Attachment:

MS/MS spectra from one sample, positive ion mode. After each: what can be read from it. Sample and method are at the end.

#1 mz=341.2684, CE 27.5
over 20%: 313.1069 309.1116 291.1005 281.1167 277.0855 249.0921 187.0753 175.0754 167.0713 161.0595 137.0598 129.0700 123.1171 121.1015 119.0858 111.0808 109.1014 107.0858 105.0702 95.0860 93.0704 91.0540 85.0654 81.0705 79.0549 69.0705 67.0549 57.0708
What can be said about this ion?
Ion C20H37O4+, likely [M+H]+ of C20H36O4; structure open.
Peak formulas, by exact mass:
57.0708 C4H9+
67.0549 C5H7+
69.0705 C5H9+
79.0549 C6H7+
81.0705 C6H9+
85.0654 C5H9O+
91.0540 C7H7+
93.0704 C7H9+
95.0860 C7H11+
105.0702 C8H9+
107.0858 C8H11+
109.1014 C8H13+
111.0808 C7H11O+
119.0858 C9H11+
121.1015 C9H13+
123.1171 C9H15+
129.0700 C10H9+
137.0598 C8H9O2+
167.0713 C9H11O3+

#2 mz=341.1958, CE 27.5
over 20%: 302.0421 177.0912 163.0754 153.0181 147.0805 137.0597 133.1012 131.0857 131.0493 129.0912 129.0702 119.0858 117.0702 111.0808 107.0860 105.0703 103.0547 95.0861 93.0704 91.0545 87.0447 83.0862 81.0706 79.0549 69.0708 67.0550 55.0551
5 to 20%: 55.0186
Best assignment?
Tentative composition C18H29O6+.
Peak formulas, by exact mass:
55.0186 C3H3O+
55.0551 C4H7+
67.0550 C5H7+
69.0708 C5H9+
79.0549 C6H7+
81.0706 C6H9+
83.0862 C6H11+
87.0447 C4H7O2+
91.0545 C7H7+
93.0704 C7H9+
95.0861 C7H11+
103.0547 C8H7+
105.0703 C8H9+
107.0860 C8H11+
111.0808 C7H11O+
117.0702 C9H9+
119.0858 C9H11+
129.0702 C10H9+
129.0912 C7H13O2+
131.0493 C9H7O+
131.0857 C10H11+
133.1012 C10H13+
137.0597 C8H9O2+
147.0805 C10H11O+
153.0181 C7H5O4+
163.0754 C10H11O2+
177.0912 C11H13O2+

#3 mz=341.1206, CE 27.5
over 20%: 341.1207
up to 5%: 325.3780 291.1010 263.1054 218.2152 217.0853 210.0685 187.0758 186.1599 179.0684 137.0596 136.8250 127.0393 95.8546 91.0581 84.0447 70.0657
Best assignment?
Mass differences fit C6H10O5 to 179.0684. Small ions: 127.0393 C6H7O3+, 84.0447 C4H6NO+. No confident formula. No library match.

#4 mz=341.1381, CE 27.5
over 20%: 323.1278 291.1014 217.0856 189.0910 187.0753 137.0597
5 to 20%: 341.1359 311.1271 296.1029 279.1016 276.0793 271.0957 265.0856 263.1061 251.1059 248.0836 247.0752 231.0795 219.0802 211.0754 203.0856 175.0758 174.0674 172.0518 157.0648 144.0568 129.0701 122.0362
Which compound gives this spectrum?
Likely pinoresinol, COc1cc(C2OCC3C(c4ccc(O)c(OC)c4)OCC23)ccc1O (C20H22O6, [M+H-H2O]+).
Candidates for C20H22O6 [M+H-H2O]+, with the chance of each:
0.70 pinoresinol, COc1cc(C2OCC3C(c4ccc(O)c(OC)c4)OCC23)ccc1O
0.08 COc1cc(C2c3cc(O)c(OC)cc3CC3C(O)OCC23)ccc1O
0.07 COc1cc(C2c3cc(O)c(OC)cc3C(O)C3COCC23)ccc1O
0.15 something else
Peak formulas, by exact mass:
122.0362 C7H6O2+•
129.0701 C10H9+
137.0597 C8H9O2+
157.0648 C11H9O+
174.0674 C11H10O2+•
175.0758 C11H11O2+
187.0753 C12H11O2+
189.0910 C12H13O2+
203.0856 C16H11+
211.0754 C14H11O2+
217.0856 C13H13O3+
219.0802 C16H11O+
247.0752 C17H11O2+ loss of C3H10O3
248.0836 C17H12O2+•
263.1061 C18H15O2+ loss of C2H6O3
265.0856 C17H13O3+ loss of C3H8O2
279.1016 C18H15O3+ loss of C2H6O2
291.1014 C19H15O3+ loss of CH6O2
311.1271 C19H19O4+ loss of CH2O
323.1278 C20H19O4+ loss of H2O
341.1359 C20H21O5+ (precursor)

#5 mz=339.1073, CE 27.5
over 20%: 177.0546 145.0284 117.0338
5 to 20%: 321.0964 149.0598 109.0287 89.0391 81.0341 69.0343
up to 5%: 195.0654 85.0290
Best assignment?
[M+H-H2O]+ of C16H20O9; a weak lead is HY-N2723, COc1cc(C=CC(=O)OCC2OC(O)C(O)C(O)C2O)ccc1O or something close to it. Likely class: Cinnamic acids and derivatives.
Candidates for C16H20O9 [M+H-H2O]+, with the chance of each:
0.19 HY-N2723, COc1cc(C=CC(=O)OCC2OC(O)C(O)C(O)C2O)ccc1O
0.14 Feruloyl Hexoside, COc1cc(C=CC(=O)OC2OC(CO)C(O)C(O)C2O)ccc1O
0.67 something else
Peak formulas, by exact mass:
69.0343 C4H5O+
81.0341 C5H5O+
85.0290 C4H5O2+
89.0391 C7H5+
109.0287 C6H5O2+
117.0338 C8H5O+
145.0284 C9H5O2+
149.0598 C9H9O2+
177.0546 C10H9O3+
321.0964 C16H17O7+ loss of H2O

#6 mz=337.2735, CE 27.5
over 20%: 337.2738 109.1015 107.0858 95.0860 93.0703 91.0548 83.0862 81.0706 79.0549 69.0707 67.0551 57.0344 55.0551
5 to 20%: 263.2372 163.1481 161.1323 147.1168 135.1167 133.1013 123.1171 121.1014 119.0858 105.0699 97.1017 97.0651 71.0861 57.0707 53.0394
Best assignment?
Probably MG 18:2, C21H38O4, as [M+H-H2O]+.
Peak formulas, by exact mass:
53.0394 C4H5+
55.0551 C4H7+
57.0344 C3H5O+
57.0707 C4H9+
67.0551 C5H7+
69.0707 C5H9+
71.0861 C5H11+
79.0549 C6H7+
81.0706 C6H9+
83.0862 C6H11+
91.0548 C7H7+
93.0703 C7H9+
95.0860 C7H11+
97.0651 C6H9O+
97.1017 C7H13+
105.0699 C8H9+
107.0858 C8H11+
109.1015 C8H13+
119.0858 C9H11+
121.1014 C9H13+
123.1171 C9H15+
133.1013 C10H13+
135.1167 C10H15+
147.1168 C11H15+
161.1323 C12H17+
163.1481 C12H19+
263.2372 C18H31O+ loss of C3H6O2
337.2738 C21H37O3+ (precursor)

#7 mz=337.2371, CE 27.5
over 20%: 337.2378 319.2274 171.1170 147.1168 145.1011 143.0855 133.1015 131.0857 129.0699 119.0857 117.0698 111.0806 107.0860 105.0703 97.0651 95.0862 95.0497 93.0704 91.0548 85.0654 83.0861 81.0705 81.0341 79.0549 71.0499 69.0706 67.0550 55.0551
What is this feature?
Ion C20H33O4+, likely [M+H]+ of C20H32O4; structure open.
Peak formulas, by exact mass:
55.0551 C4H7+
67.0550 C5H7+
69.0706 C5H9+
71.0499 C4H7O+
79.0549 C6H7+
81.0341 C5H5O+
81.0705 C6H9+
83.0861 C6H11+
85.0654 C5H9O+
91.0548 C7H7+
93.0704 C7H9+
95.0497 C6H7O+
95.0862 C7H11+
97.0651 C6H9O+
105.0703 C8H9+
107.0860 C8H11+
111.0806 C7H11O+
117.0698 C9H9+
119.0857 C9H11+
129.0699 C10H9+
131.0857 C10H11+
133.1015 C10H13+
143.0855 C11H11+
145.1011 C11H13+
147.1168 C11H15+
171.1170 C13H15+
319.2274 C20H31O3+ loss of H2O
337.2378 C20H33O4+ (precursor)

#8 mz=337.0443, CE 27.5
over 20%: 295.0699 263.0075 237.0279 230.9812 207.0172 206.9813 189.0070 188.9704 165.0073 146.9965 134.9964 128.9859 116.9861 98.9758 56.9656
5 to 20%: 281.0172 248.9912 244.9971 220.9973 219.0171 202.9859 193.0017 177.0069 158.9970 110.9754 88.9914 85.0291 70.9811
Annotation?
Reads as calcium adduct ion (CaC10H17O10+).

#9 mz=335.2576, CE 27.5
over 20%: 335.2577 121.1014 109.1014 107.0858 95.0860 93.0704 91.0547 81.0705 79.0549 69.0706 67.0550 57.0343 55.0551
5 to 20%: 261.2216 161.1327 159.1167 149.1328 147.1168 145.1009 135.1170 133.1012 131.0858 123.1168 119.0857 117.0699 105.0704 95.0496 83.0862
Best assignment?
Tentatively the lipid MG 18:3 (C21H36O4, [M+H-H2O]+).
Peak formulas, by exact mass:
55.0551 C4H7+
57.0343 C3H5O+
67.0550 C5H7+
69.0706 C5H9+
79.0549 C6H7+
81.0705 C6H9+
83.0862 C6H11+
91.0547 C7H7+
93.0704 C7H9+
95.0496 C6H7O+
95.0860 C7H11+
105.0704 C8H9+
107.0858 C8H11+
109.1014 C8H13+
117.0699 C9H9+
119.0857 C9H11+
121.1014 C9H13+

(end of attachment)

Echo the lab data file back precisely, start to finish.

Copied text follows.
MS/MS spectra from one sample, positive ion mode. After each: what can be read from it. Sample and method are at the end.

#1 mz=341.2684, CE 27.5
over 20%: 313.1069 309.1116 291.1005 281.1167 277.0855 249.0921 187.0753 175.0754 167.0713 161.0595 137.0598 129.0700 123.1171 121.1015 119.0858 111.0808 109.1014 107.0858 105.0702 95.0860 93.0704 91.0540 85.0654 81.0705 79.0549 69.0705 67.0549 57.0708
What can be said about this ion?
Ion C20H37O4+, likely [M+H]+ of C20H36O4; structure open.
Peak formulas, by exact mass:
57.0708 C4H9+
67.0549 C5H7+
69.0705 C5H9+
79.0549 C6H7+
81.0705 C6H9+
85.0654 C5H9O+
91.0540 C7H7+
93.0704 C7H9+
95.0860 C7H11+
105.0702 C8H9+
107.0858 C8H11+
109.1014 C8H13+
111.0808 C7H11O+
119.0858 C9H11+
121.1015 C9H13+
123.1171 C9H15+
129.0700 C10H9+
137.0598 C8H9O2+
167.0713 C9H11O3+

#2 mz=341.1958, CE 27.5
over 20%: 302.0421 177.0912 163.0754 153.0181 147.0805 137.0597 133.1012 131.0857 131.0493 129.0912 129.0702 119.0858 117.0702 111.0808 107.0860 105.0703 103.0547 95.0861 93.0704 91.0545 87.0447 83.0862 81.0706 79.0549 69.0708 67.0550 55.0551
5 to 20%: 55.0186
Best assignment?
Tentative composition C18H29O6+.
Peak formulas, by exact mass:
55.0186 C3H3O+
55.0551 C4H7+
67.0550 C5H7+
69.0708 C5H9+
79.0549 C6H7+
81.0706 C6H9+
83.0862 C6H11+
87.0447 C4H7O2+
91.0545 C7H7+
93.0704 C7H9+
95.0861 C7H11+
103.0547 C8H7+
105.0703 C8H9+
107.0860 C8H11+
111.0808 C7H11O+
117.0702 C9H9+
119.0858 C9H11+
129.0702 C10H9+
129.0912 C7H13O2+
131.0493 C9H7O+
131.0857 C10H11+
133.1012 C10H13+
137.0597 C8H9O2+
147.0805 C10H11O+
153.0181 C7H5O4+
163.0754 C10H11O2+
177.0912 C11H13O2+

#3 mz=341.1206, CE 27.5
over 20%: 341.1207
up to 5%: 325.3780 291.1010 263.1054 218.2152 217.0853 210.0685 187.0758 186.1599 179.0684 137.0596 136.8250 127.0393 95.8546 91.0581 84.0447 70.0657
Best assignment?
Mass differences fit C6H10O5 to 179.0684. Small ions: 127.0393 C6H7O3+, 84.0447 C4H6NO+. No confident formula. No library match.

#4 mz=341.1381, CE 27.5
over 20%: 323.1278 291.1014 217.0856 189.0910 187.0753 137.0597
5 to 20%: 341.1359 311.1271 296.1029 279.1016 276.0793 271.0957 265.0856 263.1061 251.1059 248.0836 247.0752 231.0795 219.0802 211.0754 203.0856 175.0758 174.0674 172.0518 157.0648 144.0568 129.0701 122.0362
Which compound gives this spectrum?
Likely pinoresinol, COc1cc(C2OCC3C(c4ccc(O)c(OC)c4)OCC23)ccc1O (C20H22O6, [M+H-H2O]+).
Candidates for C20H22O6 [M+H-H2O]+, with the chance of each:
0.70 pinoresinol, COc1cc(C2OCC3C(c4ccc(O)c(OC)c4)OCC23)ccc1O
0.08 COc1cc(C2c3cc(O)c(OC)cc3CC3C(O)OCC23)ccc1O
0.07 COc1cc(C2c3cc(O)c(OC)cc3C(O)C3COCC23)ccc1O
0.15 something else
Peak formulas, by exact mass:
122.0362 C7H6O2+•
129.0701 C10H9+
137.0597 C8H9O2+
157.0648 C11H9O+
174.0674 C11H10O2+•
175.0758 C11H11O2+
187.0753 C12H11O2+
189.0910 C12H13O2+
203.0856 C16H11+
211.0754 C14H11O2+
217.0856 C13H13O3+
219.0802 C16H11O+
247.0752 C17H11O2+ loss of C3H10O3
248.0836 C17H12O2+•
263.1061 C18H15O2+ loss of C2H6O3
265.0856 C17H13O3+ loss of C3H8O2
279.1016 C18H15O3+ loss of C2H6O2
291.1014 C19H15O3+ loss of CH6O2
311.1271 C19H19O4+ loss of CH2O
323.1278 C20H19O4+ loss of H2O
341.1359 C20H21O5+ (precursor)

#5 mz=339.1073, CE 27.5
over 20%: 177.0546 145.0284 117.0338
5 to 20%: 321.0964 149.0598 109.0287 89.0391 81.0341 69.0343
up to 5%: 195.0654 85.0290
Best assignment?
[M+H-H2O]+ of C16H20O9; a weak lead is HY-N2723, COc1cc(C=CC(=O)OCC2OC(O)C(O)C(O)C2O)ccc1O or something close to it. Likely class: Cinnamic acids and derivatives.
Candidates for C16H20O9 [M+H-H2O]+, with the chance of each:
0.19 HY-N2723, COc1cc(C=CC(=O)OCC2OC(O)C(O)C(O)C2O)ccc1O
0.14 Feruloyl Hexoside, COc1cc(C=CC(=O)OC2OC(CO)C(O)C(O)C2O)ccc1O
0.67 something else
Peak formulas, by exact mass:
69.0343 C4H5O+
81.0341 C5H5O+
85.0290 C4H5O2+
89.0391 C7H5+
109.0287 C6H5O2+
117.0338 C8H5O+
145.0284 C9H5O2+
149.0598 C9H9O2+
177.0546 C10H9O3+
321.0964 C16H17O7+ loss of H2O

#6 mz=337.2735, CE 27.5
over 20%: 337.2738 109.1015 107.0858 95.0860 93.0703 91.0548 83.0862 81.0706 79.0549 69.0707 67.0551 57.0344 55.0551
5 to 20%: 263.2372 163.1481 161.1323 147.1168 135.1167 133.1013 123.1171 121.1014 119.0858 105.0699 97.1017 97.0651 71.0861 57.0707 53.0394
Best assignment?
Probably MG 18:2, C21H38O4, as [M+H-H2O]+.
Peak formulas, by exact mass:
53.0394 C4H5+
55.0551 C4H7+
57.0344 C3H5O+
57.0707 C4H9+
67.0551 C5H7+
69.0707 C5H9+
71.0861 C5H11+
79.0549 C6H7+
81.0706 C6H9+
83.0862 C6H11+
91.0548 C7H7+
93.0703 C7H9+
95.0860 C7H11+
97.0651 C6H9O+
97.1017 C7H13+
105.0699 C8H9+
107.0858 C8H11+
109.1015 C8H13+
119.0858 C9H11+
121.1014 C9H13+
123.1171 C9H15+
133.1013 C10H13+
135.1167 C10H15+
147.1168 C11H15+
161.1323 C12H17+
163.1481 C12H19+
263.2372 C18H31O+ loss of C3H6O2
337.2738 C21H37O3+ (precursor)

#7 mz=337.2371, CE 27.5
over 20%: 337.2378 319.2274 171.1170 147.1168 145.1011 143.0855 133.1015 131.0857 129.0699 119.0857 117.0698 111.0806 107.0860 105.0703 97.0651 95.0862 95.0497 93.0704 91.0548 85.0654 83.0861 81.0705 81.0341 79.0549 71.0499 69.0706 67.0550 55.0551
What is this feature?
Ion C20H33O4+, likely [M+H]+ of C20H32O4; structure open.
Peak formulas, by exact mass:
55.0551 C4H7+
67.0550 C5H7+
69.0706 C5H9+
71.0499 C4H7O+
79.0549 C6H7+
81.0341 C5H5O+
81.0705 C6H9+
83.0861 C6H11+
85.0654 C5H9O+
91.0548 C7H7+
93.0704 C7H9+
95.0497 C6H7O+
95.0862 C7H11+
97.0651 C6H9O+
105.0703 C8H9+
107.0860 C8H11+
111.0806 C7H11O+
117.0698 C9H9+
119.0857 C9H11+
129.0699 C10H9+
131.0857 C10H11+
133.1015 C10H13+
143.0855 C11H11+
145.1011 C11H13+
147.1168 C11H15+
171.1170 C13H15+
319.2274 C20H31O3+ loss of H2O
337.2378 C20H33O4+ (precursor)

#8 mz=337.0443, CE 27.5
over 20%: 295.0699 263.0075 237.0279 230.9812 207.0172 206.9813 189.0070 188.9704 165.0073 146.9965 134.9964 128.9859 116.9861 98.9758 56.9656
5 to 20%: 281.0172 248.9912 244.9971 220.9973 219.0171 202.9859 193.0017 177.0069 158.9970 110.9754 88.9914 85.0291 70.9811
Annotation?
Reads as calcium adduct ion (CaC10H17O10+).

#9 mz=335.2576, CE 27.5
over 20%: 335.2577 121.1014 109.1014 107.0858 95.0860 93.0704 91.0547 81.0705 79.0549 69.0706 67.0550 57.0343 55.0551
5 to 20%: 261.2216 161.1327 159.1167 149.1328 147.1168 145.1009 135.1170 133.1012 131.0858 123.1168 119.0857 117.0699 105.0704 95.0496 83.0862
Best assignment?
Tentatively the lipid MG 18:3 (C21H36O4, [M+H-H2O]+).
Peak formulas, by exact mass:
55.0551 C4H7+
57.0343 C3H5O+
67.0550 C5H7+
69.0706 C5H9+
79.0549 C6H7+
81.0705 C6H9+
83.0862 C6H11+
91.0547 C7H7+
93.0704 C7H9+
95.0496 C6H7O+
95.0860 C7H11+
105.0704 C8H9+
107.0858 C8H11+
109.1014 C8H13+
117.0699 C9H9+
119.0857 C9H11+
121.1014 C9H13+